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Fly or Batch - which do you do?

I found batch sparging to save me time overall. The fly sparge with concurrent collection and heating may save time somewhat, but in the end I found the batch sparging was quicker, easier (no sparge arm needed) and for me, better efficiencies (though this may have come from improving other aspects of my brewing, since I gave up fly sparging so long ago…)

I’m not Denny, but I’ll explain what I do. I start my burner once I’ve collected a gallon or so of first wort. Like Denny, my sparge water is about 190-200 degrees. By the time my first runnings are in the kettle, they’re getting close to boiling. Often, while I’m doing the vorlauf and getting ready to run off my batch sparge, I’ll see that the first runnings are already starting to boil or very close to it. My sparge typically kills the boil temporarily, but it sure doesn’t take long to get back up to that point.

I try not to sparge with anything above 180ish but as long as the pH is right on the mash, I guess it would be fine to use hotter sparge water. I use a an electric bucket heater for sparge and strike water and it can get the water to a boil, I just fear tannin extraction at the extreme end of the temp scale with water…YMMV, of course.

The biggest factor for me when I got started was not so much time, but the fact that there are a lot more things to worry about in a fly system. Unlike batch, manifold design, tun dimensions (and the resultant grain-bed depth), can have a huge effect on efficiency, it’s trickier to manage ph and temp during the sparge, and so on.

It took me enough effort and experimentation to get my simple batch system figured out, and the idea of dealing with the extra variables of fly sparging on my first all-grain batches was a huge barrier.

Even though I’m hitting my grain bed with almost 200 degree water, I’m stirring the whole time and it quickly stabilizes around 168 or so. You could be right about tannin extraction in that small window of time, but so far I haven’t noticed any problems. Now you’ve got me thinking again - fingers crossed!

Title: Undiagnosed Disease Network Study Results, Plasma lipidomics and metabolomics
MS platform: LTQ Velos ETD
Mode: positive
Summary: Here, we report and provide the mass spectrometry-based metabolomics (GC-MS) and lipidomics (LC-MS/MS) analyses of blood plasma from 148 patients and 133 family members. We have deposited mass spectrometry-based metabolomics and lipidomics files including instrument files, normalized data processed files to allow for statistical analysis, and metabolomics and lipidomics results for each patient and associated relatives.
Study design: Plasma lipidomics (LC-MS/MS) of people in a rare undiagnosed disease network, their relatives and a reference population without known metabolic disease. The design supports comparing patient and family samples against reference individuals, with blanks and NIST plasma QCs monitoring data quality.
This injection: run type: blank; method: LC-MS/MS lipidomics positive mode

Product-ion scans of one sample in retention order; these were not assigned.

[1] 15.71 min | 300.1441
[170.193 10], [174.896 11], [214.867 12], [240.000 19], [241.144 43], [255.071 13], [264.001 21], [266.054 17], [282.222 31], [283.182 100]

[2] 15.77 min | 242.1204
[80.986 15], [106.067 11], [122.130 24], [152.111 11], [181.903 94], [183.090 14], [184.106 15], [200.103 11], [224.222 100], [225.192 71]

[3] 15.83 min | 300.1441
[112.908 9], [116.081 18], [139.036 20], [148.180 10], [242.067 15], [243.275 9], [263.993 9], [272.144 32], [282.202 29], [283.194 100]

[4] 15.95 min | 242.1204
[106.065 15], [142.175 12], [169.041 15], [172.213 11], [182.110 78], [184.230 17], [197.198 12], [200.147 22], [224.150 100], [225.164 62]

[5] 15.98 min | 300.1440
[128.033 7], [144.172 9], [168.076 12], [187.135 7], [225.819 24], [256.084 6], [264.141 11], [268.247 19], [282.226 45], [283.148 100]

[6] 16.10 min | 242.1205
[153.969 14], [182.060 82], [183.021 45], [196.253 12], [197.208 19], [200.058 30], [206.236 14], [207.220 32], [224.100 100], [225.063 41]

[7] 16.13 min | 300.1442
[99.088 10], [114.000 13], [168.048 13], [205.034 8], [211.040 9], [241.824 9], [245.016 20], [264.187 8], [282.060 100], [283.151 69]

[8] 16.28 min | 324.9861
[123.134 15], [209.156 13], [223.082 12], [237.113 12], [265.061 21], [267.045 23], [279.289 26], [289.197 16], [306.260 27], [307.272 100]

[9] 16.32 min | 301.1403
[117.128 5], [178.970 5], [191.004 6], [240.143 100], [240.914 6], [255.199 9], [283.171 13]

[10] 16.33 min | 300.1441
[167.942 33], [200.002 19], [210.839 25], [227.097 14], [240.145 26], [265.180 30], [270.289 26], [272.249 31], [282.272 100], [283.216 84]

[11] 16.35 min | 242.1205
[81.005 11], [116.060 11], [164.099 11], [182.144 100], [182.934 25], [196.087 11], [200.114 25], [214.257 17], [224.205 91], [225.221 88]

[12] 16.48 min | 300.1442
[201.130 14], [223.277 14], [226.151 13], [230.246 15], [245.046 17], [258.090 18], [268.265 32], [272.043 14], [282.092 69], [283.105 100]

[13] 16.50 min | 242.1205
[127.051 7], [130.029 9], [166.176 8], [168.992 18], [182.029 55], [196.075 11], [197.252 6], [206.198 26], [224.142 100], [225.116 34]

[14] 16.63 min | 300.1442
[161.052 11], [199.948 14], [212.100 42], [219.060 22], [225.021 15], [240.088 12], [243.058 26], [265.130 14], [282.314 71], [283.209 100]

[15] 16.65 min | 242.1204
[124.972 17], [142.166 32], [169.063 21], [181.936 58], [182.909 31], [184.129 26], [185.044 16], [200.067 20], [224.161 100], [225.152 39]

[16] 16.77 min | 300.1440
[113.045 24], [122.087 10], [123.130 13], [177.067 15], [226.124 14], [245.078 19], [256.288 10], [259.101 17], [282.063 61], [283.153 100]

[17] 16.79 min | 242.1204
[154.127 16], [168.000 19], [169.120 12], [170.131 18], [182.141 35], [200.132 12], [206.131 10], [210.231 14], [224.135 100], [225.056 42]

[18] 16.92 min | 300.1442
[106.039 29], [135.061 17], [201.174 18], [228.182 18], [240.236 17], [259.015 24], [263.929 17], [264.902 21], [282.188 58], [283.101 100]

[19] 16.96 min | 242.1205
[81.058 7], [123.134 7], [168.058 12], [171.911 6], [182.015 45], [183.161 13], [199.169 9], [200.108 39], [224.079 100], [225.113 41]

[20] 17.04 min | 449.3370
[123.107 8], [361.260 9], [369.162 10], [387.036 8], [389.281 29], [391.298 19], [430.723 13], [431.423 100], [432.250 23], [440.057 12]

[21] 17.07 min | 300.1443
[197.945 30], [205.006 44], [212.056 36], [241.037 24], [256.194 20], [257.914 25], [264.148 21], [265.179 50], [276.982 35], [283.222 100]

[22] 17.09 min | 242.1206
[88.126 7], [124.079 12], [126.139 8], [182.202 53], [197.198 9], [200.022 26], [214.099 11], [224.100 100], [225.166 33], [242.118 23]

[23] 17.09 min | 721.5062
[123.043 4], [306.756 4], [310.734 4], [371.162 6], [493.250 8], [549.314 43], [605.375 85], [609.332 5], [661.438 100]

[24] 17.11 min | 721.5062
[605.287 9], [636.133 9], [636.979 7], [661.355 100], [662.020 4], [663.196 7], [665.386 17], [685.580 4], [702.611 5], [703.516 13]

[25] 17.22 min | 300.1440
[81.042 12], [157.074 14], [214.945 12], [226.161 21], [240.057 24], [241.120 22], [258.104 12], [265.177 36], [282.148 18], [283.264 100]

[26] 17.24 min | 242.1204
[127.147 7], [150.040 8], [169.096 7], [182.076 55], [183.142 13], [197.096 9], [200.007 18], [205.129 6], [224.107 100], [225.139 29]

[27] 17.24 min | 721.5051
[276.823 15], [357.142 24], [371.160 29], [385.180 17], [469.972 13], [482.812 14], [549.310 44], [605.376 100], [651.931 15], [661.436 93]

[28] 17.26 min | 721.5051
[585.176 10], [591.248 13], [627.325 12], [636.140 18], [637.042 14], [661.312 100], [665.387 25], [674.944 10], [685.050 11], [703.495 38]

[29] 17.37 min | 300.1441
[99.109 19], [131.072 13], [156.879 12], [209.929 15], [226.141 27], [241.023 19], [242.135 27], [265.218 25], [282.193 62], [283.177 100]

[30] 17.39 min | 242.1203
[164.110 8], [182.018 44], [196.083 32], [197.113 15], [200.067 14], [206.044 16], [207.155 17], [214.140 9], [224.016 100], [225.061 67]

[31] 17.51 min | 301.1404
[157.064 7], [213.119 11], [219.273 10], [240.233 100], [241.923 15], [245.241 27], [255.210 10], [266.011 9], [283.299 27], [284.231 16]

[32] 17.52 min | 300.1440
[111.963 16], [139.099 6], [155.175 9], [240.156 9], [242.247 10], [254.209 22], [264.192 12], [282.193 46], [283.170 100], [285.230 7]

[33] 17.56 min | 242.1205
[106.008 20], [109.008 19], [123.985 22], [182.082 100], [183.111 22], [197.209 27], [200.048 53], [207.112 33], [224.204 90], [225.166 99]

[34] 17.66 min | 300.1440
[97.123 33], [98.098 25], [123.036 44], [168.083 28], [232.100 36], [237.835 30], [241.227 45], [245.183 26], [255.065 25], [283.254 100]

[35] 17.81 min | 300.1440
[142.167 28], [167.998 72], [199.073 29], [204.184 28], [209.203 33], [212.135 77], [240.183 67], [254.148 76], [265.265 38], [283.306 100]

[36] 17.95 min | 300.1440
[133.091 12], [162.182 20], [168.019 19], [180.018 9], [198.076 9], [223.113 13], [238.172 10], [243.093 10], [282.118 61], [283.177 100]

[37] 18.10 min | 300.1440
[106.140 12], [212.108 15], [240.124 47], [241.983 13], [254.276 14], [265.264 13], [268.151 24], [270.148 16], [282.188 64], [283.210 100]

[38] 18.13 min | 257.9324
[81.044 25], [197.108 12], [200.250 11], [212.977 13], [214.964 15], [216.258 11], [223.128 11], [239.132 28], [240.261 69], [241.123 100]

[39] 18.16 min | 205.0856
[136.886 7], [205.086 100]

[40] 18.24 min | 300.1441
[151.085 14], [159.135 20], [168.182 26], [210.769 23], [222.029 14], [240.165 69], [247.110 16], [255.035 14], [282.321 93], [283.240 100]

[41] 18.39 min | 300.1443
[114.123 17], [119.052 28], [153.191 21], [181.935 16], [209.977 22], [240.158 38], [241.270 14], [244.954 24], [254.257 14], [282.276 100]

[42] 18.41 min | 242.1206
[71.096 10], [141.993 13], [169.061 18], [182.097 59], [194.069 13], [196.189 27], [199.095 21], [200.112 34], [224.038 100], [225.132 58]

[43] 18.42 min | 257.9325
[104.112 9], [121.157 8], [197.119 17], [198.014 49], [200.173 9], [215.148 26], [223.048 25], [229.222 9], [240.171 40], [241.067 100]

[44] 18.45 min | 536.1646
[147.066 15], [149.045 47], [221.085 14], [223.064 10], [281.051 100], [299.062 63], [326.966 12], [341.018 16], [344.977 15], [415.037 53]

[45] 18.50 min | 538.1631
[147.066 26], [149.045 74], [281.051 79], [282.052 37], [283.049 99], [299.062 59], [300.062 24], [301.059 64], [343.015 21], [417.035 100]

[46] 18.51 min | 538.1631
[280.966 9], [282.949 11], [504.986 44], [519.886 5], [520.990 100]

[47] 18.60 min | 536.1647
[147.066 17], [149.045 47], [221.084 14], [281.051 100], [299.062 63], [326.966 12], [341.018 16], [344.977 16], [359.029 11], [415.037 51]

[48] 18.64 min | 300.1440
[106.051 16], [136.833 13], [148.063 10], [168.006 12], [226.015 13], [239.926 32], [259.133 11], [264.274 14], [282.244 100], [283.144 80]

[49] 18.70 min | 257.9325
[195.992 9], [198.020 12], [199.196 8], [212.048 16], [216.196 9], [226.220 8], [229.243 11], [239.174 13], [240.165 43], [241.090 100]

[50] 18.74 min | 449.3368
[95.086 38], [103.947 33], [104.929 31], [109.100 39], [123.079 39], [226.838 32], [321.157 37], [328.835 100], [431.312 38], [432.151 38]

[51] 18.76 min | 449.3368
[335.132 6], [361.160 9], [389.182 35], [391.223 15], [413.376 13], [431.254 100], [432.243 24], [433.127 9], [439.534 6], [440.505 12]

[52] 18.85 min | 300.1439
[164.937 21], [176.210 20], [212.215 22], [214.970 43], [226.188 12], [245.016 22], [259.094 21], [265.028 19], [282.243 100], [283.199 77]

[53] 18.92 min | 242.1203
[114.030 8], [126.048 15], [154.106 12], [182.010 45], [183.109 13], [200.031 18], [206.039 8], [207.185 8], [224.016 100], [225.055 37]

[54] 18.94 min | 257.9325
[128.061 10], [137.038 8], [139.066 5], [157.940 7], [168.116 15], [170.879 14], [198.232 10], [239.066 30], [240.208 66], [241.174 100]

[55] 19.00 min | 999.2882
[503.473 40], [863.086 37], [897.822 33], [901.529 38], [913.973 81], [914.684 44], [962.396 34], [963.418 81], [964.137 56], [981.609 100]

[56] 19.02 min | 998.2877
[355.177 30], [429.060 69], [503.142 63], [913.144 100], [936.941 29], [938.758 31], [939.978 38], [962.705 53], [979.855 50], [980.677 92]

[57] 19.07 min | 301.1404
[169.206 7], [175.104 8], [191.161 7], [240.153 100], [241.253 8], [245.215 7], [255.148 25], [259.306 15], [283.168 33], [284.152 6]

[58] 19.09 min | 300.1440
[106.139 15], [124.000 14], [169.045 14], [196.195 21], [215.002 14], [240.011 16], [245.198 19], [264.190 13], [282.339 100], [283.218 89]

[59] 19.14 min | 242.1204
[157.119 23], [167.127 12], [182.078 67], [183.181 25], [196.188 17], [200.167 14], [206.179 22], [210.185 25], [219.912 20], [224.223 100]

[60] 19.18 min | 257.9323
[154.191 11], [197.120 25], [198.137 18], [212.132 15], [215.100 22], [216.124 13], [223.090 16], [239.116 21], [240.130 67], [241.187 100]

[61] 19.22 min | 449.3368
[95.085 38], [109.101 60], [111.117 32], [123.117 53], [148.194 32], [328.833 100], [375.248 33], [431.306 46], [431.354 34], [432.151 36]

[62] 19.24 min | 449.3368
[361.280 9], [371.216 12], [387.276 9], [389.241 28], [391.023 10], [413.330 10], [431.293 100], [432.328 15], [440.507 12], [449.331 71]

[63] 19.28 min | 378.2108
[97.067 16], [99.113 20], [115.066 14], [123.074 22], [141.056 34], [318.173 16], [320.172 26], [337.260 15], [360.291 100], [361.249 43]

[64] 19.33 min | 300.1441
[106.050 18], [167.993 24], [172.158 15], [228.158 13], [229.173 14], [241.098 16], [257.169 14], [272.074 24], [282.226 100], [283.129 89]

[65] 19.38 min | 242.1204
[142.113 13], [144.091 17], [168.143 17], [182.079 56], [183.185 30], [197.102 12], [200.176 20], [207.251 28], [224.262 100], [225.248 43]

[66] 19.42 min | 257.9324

I’ll sample my two brews from last weekend today and see what I can detect.

My batch water is usually well above 180F and I’ve never noticed any problems.

I stir while I’m infusing, but not to the point of really worrying about spots in the mash that may be hotter than is optimal for a few 10s of seconds.

FWIW, I use the exact same equipment whether I batch or fly sparge. SS mesh braid and coolers.

Interesting…is your braid just a straight length?

Interesting…is your braid just a straight length?[/quote]No, they are round, square or rectangular depending upon which MLT I’m using.

[quote=“burdbrew”]
Denny, I’m confused as to how you get to a boil so much quicker batch sparging. I start the burner as I collect fly sparging (mullerbrau’s technique of having a boil at the end of collection is what I try to do). I would have to think it would take some time to get to a boil batch sparging (I dabbled in batch sparging and found them to take about the same amount of time). I would batch sparge if I thought it would save time, so I’m wondering if I’m not getting something.[/quote]

I also start heating the kettle during the run off. But considering that the entire mash run off, sparge addition and sparge run off takes me 15 min. or less, compared to n=maybe an hour fly sparging, my wort gets to a boil more quickly than most fly spargers.

[quote=“El Capitan”]Even though I’m hitting my grain bed with almost 200 degree water, I’m stirring the whole time and it quickly stabilizes around 168 or so. You could be right about tannin extraction in that small window of time, but so far I haven’t noticed any problems. Now you’ve got me thinking again - fingers crossed!

I’ll sample my two brews from last weekend today and see what I can detect.[/quote]

As long as your pH is in line, there’s no problem even using boiling water. Think of a decoction, where you boil the grain. It works because of the low pH in the mash.